Recognition of Damage Caused by US M-COOL Builds in United States17 January 2014
US - The chair of Manitoba Pork Council reports there's a growing recognition in the US of the damage being caused by US Mandatory Country of Origin Labelling (M-COOL).
A delegation representing Manitoba Pork Council has completed a trade advocacy mission to the Minnesota Pork Congress in Minneapolis where members met with representatives of national and state pork organizations and federal and state government representatives to discuss key issues such as US Country of Origin Labelling and Porcine Epidemic Diarrhea and they will travel to Des Moines next week to participate in the Iowa Pork Congress.
Manitoba Pork Council chair Karl Kynoch says producers in the US have come to realize Mandatory COOL is not doing what it was intended to do and it's actually causing a lot of damage.
Karl Kynoch-Manitoba Pork Council :
We'll always agree that consumers have the right to know where the products come from but it's prevented a lot of baby pigs from going south.
We used to have a lot larger trade of baby pigs going south.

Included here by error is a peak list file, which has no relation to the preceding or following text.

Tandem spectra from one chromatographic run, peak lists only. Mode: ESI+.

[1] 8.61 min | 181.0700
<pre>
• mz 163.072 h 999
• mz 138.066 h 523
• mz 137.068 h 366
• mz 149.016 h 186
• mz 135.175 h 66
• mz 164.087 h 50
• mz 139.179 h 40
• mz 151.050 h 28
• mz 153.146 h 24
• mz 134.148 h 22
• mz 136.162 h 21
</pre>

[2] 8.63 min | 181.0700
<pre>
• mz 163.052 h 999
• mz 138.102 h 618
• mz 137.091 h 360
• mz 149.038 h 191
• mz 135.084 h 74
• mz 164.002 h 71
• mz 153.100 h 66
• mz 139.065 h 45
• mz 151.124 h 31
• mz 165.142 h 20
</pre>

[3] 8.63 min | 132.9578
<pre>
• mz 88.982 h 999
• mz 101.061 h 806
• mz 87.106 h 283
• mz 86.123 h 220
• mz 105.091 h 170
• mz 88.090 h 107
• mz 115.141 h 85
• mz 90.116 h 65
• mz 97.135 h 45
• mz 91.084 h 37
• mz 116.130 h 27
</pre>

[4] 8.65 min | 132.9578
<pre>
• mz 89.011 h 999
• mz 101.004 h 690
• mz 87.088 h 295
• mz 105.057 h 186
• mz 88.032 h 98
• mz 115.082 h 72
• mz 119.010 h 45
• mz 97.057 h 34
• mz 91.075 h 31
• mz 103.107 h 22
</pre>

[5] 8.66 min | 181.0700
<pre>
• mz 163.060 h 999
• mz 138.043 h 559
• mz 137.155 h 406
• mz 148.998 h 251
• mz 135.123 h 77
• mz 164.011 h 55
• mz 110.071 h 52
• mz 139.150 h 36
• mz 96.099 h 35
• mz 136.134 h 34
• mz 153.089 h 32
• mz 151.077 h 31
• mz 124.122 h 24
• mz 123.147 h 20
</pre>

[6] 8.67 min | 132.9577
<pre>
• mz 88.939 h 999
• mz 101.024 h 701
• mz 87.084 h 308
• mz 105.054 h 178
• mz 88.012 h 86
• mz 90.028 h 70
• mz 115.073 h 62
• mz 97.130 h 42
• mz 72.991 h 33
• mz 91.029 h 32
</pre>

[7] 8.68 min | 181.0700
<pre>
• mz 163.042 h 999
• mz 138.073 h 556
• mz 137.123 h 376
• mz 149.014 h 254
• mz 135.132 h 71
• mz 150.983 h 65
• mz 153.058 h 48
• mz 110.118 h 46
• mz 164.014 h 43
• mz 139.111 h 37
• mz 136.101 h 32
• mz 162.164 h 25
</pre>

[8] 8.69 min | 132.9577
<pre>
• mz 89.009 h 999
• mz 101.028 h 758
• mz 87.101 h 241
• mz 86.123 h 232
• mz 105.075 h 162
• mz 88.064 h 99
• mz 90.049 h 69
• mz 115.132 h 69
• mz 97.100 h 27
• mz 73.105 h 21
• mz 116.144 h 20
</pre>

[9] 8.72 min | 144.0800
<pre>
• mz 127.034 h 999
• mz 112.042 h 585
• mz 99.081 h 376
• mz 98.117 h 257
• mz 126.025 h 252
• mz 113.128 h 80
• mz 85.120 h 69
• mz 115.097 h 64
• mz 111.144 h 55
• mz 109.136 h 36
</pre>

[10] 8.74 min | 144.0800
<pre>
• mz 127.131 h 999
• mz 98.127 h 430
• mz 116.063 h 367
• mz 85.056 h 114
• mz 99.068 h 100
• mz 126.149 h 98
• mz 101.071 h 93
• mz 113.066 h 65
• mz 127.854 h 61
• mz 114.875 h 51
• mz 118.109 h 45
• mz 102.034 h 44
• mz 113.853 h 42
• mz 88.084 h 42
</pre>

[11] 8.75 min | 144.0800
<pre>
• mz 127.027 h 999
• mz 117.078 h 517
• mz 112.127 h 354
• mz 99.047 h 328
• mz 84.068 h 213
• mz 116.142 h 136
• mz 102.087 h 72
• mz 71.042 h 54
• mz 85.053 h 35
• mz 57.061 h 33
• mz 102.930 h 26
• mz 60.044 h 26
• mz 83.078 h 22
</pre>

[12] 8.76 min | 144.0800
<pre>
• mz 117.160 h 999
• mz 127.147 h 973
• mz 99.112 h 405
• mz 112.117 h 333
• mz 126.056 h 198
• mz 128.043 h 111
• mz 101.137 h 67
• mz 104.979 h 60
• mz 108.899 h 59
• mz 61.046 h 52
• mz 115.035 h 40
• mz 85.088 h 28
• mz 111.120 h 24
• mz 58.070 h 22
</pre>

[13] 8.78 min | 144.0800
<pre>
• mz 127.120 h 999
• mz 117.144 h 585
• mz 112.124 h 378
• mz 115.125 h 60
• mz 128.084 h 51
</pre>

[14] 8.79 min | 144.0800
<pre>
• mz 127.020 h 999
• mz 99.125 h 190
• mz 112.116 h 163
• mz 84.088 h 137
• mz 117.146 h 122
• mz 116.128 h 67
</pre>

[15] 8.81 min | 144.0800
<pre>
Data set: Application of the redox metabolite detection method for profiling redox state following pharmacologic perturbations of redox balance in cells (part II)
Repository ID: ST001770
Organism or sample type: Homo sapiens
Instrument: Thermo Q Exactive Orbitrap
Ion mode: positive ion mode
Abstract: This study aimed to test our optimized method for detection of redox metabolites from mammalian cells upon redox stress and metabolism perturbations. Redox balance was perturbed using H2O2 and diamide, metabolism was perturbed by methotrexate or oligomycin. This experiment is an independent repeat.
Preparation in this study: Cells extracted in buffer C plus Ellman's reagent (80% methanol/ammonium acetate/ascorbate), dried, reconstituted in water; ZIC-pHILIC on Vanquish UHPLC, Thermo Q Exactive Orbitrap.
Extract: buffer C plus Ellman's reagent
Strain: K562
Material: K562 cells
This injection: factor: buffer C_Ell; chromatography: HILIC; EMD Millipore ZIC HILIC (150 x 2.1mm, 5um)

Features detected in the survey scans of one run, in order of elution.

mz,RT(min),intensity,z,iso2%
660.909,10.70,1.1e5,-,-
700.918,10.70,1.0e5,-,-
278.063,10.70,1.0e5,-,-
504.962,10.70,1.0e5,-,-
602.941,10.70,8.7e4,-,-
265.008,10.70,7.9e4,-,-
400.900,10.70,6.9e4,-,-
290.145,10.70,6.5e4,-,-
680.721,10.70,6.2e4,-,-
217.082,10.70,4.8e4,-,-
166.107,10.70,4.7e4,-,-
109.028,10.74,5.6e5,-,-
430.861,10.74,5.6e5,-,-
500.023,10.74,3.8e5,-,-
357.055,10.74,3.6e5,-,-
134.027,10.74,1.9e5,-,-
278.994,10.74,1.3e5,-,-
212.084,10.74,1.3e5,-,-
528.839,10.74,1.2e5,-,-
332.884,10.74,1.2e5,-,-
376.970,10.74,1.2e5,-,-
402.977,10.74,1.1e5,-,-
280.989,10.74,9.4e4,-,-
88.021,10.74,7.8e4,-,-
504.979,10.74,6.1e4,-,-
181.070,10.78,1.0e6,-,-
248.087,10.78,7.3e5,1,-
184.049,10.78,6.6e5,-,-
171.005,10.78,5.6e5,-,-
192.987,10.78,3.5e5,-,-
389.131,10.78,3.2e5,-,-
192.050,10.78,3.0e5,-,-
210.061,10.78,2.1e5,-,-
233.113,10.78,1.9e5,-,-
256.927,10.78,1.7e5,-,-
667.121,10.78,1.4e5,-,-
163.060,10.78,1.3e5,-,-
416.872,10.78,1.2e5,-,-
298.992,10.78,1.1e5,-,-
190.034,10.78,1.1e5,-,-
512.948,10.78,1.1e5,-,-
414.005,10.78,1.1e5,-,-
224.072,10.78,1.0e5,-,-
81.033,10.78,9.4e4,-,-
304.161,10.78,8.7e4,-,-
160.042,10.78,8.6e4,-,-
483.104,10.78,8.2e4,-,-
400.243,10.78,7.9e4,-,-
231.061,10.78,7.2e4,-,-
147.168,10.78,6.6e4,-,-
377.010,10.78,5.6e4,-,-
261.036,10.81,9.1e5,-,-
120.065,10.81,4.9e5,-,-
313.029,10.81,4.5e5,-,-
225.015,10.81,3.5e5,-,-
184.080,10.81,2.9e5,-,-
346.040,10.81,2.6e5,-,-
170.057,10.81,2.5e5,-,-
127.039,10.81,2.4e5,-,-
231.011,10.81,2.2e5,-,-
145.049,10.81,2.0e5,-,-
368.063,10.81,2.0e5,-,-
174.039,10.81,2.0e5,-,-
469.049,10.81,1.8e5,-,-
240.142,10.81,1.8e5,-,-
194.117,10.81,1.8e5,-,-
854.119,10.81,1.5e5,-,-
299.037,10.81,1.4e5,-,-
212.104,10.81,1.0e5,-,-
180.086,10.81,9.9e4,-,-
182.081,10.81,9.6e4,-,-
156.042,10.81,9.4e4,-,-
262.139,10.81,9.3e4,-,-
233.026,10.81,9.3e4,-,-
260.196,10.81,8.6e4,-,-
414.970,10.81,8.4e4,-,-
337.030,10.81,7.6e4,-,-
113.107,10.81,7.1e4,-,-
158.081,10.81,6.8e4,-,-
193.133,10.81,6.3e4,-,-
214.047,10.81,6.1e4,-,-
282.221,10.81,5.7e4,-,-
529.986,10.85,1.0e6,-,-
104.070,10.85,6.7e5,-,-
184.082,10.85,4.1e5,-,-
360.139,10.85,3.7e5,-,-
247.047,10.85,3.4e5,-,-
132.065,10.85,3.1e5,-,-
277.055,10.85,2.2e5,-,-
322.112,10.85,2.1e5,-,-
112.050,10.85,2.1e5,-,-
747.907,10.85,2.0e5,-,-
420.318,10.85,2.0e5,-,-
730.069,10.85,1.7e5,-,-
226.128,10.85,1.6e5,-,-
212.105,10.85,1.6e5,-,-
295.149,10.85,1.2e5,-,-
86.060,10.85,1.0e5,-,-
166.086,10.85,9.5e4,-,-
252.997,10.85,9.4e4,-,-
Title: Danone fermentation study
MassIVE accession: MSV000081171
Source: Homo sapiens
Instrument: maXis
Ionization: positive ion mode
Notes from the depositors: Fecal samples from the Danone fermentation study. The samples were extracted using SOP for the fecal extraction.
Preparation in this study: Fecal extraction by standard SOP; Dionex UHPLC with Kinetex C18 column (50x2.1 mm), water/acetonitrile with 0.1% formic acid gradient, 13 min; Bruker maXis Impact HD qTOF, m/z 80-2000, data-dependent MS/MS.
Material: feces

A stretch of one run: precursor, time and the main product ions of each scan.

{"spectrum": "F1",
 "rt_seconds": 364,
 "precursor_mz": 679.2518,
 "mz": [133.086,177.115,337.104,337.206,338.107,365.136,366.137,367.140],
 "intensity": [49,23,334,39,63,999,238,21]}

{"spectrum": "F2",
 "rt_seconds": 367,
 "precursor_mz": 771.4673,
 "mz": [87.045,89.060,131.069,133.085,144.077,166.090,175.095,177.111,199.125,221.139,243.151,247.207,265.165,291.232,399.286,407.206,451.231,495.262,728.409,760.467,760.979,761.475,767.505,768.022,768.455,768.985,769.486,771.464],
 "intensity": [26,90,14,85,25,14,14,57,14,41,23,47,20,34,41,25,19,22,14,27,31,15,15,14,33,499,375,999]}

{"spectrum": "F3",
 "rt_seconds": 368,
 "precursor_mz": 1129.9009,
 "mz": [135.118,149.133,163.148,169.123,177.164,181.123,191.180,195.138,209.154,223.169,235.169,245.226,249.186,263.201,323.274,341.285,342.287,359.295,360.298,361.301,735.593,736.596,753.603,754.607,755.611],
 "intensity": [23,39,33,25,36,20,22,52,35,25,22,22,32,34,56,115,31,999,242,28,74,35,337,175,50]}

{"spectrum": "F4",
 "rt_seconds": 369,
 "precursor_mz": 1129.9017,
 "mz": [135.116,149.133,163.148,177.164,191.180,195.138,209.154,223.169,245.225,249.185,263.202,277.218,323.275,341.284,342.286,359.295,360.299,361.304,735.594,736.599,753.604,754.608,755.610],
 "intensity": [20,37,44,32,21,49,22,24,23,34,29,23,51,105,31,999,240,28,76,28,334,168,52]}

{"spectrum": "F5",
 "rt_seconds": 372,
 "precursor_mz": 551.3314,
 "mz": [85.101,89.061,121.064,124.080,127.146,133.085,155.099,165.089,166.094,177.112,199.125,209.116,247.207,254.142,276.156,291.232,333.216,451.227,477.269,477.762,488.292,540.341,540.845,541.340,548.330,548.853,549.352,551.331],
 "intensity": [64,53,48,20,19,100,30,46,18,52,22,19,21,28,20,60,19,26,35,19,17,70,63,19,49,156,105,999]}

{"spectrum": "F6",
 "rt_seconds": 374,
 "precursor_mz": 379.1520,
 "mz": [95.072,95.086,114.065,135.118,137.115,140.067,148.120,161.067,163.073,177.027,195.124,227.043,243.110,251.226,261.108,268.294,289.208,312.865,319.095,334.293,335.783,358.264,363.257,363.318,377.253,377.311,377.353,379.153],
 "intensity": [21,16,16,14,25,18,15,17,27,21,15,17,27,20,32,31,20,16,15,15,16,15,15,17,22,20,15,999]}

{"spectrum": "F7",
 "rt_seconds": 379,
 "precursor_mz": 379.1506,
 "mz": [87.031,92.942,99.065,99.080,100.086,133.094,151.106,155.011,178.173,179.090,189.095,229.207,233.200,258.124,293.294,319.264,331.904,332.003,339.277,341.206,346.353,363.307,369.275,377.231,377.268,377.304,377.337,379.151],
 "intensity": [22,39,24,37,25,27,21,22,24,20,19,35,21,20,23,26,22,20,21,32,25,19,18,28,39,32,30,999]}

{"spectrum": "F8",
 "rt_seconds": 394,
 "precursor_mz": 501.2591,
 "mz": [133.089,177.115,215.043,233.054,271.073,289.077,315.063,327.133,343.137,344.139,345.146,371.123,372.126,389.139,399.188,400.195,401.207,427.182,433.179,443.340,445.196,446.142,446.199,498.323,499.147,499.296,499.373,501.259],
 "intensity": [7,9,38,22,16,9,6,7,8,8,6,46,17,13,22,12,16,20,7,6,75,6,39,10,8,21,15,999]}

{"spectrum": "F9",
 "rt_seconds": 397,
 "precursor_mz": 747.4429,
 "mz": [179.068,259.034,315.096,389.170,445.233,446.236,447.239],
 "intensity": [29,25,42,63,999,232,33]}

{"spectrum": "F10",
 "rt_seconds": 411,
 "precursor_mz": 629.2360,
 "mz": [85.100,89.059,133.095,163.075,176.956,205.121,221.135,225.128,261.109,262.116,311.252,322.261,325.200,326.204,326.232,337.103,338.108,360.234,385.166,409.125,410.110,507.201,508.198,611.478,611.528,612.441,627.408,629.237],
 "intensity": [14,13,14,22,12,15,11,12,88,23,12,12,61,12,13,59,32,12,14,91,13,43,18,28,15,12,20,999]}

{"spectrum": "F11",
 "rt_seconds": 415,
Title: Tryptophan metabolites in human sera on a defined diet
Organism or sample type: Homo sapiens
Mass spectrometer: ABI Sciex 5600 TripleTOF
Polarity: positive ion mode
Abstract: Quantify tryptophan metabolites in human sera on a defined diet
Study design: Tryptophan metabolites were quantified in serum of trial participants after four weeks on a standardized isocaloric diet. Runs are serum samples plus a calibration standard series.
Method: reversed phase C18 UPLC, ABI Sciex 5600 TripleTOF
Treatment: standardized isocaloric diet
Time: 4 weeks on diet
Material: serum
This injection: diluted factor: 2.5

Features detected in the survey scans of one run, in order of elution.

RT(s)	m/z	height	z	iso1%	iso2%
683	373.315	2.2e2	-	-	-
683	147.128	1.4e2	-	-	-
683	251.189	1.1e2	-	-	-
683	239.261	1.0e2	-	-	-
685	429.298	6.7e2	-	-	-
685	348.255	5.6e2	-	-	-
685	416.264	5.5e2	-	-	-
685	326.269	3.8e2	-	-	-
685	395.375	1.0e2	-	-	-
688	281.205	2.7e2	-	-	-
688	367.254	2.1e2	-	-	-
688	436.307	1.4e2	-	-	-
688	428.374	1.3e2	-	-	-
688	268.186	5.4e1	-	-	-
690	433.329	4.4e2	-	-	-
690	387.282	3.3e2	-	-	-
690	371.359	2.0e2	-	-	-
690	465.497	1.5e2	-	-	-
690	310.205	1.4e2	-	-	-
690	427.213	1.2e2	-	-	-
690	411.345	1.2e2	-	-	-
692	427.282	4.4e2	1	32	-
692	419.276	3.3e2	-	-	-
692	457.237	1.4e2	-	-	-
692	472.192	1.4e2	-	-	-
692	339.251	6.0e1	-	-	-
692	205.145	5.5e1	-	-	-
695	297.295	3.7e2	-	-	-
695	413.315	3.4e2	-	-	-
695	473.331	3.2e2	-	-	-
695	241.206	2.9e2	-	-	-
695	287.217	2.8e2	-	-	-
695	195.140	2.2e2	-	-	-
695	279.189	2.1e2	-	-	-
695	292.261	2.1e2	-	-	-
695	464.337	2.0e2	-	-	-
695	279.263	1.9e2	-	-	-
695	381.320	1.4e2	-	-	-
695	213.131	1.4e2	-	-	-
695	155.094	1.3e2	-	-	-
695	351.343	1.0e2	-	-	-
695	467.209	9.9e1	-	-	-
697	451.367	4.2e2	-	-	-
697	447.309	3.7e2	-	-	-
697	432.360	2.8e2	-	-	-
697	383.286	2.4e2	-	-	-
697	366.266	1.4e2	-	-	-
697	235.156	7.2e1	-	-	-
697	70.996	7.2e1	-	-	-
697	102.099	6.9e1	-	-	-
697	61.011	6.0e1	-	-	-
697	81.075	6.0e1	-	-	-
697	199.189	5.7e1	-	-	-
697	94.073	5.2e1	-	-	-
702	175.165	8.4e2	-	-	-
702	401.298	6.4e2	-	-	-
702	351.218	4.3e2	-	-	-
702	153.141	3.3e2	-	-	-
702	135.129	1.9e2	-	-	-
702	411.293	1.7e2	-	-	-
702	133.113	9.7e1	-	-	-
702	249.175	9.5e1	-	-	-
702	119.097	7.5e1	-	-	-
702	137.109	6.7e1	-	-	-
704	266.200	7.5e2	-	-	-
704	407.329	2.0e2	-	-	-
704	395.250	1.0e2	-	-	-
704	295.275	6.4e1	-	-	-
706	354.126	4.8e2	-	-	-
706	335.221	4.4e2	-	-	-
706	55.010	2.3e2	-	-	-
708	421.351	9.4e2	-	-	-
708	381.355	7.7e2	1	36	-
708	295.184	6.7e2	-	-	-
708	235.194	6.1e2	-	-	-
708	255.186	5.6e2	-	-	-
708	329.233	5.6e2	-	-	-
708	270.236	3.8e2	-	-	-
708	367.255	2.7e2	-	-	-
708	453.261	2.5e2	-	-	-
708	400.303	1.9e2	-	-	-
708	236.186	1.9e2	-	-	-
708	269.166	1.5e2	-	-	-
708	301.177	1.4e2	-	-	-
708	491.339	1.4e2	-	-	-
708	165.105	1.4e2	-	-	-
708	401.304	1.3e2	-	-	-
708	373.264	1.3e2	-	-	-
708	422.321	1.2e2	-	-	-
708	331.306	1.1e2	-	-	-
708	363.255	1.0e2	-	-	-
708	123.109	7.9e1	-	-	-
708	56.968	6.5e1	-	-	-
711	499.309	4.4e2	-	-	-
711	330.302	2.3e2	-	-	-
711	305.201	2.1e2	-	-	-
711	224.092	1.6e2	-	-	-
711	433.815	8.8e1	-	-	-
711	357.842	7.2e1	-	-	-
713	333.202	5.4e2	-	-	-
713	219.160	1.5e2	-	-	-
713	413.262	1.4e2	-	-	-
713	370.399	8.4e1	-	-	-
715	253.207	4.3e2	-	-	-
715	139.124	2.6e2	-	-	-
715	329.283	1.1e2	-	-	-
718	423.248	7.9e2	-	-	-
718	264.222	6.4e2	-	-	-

There was in fact over five million pigs coming just out of Manitoba alone and that has dropped down to about three million and that's all due to the fact that the Country of Origin Labelling has put some huge restrictions on the packers and on the retailers and is wanting them to keep separate shelf space for those pigs that are born in Canada and raised in the U.S., separate shelf space from the ones that are strictly born and raised in the US.
It's created such a hurdle for the packers and for the retailers that a lot of them decided just not to carry the Canadian product at all so the American producers have gotten hurt just as much as the Canadian producers because there's barns sitting empty in the US, that used to buy these pigs and there's barns empty in Canada that used to sell them down there.
It's hurt producers on both side of the border but the Minnesota Pork Producers have been a very strong ally of ours in trying to help get some resolve in talking to their representatives in the Senate and the Congress as well.
Kynoch says producers on both sides of the border had hoped the issue would be resolved through the US Farm Bill but as farm bill discussions drag on it's becoming apparent resolution may not happen before the matter is addressed in Geneva at the World Trade Organization.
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